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The Expanded Owens Valley Solar Array (EOVSA) is a major expansion of our older array, and was funded by NSF using American Recovery and Reinvestment Act (ARRA) funds. The project expanded the array from its old complement of 7 antennas to a total of 15 by adding 8 new antennas, and replaced the control systems, wiring, and signal processing of the pre-existing antennas with modern, far more capable and reliable systems based on newly developing technology. In so doing, we have created a university-led community facility that addresses a broad range of new science to serve the scientific community. The project aims to support that community by providing open data access and software tools for analysis of the data, to exploit synergies with on-going solar research in other wavelength bands. EOVSA is a world-class facility for scientific research at microwave radio frequencies (1-18 GHz) in areas of important national interest, such as understanding the Sun's influence on the Earth and near-Earth space environment—a subject broadly termed Space Weather. The solar science being addressed focuses on the magnetic structure of the solar corona, on transient phenomena resulting from magnetic interactions, including the sudden release of energy in solar flares, and subsequent particle acceleration and heating, and on space weather phenomena. The project wasl be completed in early 2017, and has been providing solar-dedicated observations ever since.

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The range of science to be conducted with the Expanded OVSA is broad and unique. Check out the science page for more on each topic.

  • Magnetic and Plasma Structure Above Active Regions
    • Coronal Magnetography
    • Temperature, Density, Nonthermal Electrons
  • Flaring Loops and Particle Acceleration in Solar Flares
    • Electrons and Magnetic Fields in Flaring Loops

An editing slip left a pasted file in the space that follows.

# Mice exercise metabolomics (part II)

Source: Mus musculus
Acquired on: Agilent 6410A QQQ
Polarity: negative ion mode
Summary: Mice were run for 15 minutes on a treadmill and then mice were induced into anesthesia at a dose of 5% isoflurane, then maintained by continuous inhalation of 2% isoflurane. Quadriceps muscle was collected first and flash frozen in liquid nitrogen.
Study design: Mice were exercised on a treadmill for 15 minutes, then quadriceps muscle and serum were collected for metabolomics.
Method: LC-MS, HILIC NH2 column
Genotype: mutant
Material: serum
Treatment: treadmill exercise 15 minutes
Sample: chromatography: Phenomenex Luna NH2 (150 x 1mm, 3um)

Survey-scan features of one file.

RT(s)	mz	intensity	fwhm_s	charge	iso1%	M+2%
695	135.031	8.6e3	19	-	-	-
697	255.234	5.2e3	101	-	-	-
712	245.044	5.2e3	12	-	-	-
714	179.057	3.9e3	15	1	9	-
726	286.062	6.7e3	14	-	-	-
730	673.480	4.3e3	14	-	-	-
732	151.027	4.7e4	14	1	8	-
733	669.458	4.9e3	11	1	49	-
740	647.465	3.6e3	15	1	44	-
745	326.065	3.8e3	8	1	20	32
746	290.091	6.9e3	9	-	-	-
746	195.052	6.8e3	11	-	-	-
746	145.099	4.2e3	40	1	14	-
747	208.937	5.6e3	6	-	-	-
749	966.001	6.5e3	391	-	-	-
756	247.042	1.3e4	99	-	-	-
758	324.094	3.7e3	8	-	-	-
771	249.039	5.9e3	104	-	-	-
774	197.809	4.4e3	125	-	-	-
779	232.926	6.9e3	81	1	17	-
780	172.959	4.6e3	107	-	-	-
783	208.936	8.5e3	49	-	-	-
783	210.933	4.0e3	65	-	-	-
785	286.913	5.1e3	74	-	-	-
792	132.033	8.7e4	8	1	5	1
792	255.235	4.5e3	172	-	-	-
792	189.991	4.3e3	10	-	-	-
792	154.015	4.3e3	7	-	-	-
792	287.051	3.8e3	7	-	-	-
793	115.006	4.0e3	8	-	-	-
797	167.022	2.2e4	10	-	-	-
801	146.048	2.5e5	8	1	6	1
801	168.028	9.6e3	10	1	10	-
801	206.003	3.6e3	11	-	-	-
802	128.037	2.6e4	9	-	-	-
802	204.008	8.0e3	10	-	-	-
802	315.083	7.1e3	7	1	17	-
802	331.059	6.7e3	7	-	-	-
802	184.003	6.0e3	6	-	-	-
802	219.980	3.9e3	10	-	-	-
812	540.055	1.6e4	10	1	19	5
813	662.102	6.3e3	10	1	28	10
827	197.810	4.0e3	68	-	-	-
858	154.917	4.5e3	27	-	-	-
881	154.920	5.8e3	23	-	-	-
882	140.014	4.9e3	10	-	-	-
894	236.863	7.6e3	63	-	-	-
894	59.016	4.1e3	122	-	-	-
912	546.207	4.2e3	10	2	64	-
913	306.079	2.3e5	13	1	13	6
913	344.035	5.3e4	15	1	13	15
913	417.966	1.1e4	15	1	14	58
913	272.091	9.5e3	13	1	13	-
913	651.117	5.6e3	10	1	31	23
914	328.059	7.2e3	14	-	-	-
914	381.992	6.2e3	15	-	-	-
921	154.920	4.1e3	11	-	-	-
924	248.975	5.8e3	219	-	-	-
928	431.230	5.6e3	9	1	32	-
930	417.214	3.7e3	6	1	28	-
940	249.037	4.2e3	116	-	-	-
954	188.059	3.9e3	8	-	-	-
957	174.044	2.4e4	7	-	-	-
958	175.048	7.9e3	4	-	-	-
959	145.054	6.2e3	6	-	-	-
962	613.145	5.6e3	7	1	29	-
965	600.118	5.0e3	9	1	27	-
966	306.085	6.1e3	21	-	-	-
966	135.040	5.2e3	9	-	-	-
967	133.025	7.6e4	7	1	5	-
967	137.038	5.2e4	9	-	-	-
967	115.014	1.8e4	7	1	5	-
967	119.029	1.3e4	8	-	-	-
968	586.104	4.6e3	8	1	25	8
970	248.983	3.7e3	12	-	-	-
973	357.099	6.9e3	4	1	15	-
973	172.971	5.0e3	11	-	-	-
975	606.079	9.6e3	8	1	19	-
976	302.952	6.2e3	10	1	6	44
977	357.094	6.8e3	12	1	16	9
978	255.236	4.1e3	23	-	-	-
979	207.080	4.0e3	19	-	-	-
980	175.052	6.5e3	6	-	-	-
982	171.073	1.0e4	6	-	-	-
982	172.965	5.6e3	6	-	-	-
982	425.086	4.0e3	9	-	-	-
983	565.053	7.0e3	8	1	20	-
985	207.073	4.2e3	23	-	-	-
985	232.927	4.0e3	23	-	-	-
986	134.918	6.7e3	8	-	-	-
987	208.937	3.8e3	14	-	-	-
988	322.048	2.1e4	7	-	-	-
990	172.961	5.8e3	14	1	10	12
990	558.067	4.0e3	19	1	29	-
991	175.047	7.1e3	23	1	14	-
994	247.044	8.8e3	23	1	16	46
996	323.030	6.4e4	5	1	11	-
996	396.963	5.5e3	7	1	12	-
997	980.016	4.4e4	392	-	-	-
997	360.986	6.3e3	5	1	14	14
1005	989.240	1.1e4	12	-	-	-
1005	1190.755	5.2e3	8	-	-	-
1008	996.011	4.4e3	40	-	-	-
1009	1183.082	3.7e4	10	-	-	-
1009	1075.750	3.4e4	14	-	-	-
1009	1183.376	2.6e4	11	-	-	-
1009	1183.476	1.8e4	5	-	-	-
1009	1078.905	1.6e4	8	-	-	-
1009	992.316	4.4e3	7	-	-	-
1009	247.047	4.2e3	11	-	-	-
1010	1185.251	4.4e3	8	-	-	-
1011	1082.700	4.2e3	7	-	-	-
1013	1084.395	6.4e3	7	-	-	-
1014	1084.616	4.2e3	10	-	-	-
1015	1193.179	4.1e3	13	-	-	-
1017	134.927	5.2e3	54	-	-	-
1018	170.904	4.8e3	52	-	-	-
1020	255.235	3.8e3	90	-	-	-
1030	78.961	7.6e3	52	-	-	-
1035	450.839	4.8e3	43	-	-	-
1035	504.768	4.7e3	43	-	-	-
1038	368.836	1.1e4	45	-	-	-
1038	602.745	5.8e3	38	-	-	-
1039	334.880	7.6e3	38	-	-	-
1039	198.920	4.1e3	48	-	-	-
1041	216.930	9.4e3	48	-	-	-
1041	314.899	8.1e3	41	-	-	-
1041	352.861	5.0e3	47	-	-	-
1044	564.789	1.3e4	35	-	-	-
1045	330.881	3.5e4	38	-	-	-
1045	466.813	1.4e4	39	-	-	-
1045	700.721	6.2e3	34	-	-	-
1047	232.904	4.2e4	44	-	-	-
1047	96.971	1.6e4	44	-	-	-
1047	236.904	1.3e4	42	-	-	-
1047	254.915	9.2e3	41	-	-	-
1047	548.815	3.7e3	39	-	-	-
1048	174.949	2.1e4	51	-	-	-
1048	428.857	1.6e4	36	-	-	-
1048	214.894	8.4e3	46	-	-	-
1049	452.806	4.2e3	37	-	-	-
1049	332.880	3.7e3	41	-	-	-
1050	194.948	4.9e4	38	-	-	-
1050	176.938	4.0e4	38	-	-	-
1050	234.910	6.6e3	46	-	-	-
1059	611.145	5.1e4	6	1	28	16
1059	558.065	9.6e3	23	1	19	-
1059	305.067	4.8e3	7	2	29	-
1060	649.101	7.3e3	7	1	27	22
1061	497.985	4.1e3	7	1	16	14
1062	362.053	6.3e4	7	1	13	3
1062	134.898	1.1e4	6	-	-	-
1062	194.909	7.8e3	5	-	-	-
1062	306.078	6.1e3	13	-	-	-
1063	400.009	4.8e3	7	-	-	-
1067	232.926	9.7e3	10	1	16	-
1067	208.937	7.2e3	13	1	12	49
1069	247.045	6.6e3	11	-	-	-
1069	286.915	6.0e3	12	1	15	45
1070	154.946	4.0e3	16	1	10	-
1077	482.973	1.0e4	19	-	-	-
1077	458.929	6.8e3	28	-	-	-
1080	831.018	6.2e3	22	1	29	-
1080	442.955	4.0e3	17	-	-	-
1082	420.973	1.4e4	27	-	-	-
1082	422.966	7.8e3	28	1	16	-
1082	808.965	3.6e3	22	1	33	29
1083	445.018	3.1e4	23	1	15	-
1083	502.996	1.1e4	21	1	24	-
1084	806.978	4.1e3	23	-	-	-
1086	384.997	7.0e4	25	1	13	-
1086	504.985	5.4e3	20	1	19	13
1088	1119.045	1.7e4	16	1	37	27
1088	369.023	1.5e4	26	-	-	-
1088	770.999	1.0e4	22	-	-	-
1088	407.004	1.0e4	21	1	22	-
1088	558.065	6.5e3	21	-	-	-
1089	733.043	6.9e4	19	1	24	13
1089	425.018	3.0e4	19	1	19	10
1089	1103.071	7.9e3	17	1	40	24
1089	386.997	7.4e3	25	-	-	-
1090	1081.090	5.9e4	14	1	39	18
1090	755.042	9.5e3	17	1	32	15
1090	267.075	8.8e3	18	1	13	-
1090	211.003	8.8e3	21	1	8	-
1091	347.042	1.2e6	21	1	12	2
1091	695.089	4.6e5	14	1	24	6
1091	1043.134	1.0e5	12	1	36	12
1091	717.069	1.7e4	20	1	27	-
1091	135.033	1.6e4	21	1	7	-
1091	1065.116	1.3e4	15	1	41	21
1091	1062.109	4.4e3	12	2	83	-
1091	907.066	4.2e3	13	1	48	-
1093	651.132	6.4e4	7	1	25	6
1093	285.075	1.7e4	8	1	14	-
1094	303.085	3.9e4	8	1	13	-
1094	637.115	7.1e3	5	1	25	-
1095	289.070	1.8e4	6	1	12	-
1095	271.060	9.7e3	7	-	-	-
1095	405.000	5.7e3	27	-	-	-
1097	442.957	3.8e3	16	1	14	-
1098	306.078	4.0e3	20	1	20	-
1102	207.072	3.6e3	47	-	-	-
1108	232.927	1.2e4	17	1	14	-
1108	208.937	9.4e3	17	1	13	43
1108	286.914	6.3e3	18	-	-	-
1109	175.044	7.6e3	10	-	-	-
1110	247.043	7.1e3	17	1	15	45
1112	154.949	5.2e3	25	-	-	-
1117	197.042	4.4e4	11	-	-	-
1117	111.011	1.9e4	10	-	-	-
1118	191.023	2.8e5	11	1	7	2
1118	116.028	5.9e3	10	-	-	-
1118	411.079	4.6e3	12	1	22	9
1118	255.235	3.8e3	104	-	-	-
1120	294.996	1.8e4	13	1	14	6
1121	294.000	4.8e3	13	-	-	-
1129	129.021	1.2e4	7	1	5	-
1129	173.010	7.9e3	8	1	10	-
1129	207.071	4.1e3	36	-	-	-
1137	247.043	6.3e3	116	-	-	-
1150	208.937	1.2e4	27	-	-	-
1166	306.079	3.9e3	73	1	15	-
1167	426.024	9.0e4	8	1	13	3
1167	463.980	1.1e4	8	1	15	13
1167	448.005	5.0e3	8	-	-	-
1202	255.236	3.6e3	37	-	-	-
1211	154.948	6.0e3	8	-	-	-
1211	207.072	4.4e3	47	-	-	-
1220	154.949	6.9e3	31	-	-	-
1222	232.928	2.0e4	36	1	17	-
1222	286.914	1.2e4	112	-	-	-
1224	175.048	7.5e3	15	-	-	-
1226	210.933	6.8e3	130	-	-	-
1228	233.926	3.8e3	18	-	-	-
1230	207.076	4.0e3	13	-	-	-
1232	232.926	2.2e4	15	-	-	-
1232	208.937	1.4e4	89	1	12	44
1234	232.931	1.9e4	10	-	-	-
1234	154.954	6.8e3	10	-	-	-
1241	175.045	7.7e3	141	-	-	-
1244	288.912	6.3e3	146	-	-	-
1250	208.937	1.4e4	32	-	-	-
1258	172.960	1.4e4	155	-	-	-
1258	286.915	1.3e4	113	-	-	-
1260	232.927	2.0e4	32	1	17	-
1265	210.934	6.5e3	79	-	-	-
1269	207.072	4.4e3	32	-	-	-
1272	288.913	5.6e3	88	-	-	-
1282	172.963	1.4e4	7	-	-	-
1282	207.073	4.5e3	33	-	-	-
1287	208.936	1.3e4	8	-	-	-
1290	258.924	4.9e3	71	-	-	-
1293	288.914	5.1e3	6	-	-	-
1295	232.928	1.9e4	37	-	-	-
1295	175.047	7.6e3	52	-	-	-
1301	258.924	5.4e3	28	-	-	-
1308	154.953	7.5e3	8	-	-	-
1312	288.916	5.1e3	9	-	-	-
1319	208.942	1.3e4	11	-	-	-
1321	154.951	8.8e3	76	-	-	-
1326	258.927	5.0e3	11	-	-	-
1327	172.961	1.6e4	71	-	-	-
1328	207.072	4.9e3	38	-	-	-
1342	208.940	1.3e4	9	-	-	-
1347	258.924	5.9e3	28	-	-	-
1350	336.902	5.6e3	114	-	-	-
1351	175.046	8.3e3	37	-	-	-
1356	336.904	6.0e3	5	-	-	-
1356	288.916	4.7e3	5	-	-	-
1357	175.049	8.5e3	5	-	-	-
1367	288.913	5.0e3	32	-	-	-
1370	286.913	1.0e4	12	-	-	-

• Dynamic Imaging and Turbulence
  • Drivers of Space Weather
    • F10.7 Images
    • Eruptive Events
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The OVSA Expansion was a complete redesign of the array that added 8 new 2-m antennas, and moved the 5 pre-existing 2-m antennas to new locations. These 13 antennas provide 78 baselines for imaging. A 27-m antenna was completely refurbished and modernized with a new control system and a cooled receiver, for dedicated calibration of the array. The maximum baseline grew to more than 1.5 km, for a typical resolution (varies by time of day and season) of about 60"/n GHz. The table at right summarizes the instrument parameters. Below are some highlights of the instrument specifications. These are subject to change as the design becomes more detailed during development.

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OVSA Expansion Project Instrument

OVSA Upgrade Specifications

Frequency range

1 – 18 GHz

Number of data channels

2 (dual polarization)

IF bandwidth

500 MHz per channel

Frequency resolution

Raw: 122 kHz (4096
spectral channels)
Science: <40 MHz

Time resolution

Sample time: 20 ms
Full Sweep: 1 s

Polarization

Full Stokes (IQUV)

Number correlator inputs per data channel

16

Number and type of antennas

Five 2-m equatorial
Eight 2-m azel
A 27-m equatorial (cal. only)

Angular resolution

57"/ n GHz × 51"/ n GHz

Array size

1.08 km EW x 1.22 km NS

 


This material is based upon work supported by the National Science Foundation under Grant Nos. AST-1615807. Any opinions, findings, and conclusions or recommendations expressed in this material are those of the author(s) and do not necessarily reflect the views of the National Science Foundation. Funding is also provided by a NASA Supporting Research & Technology grant NNX14AK66G.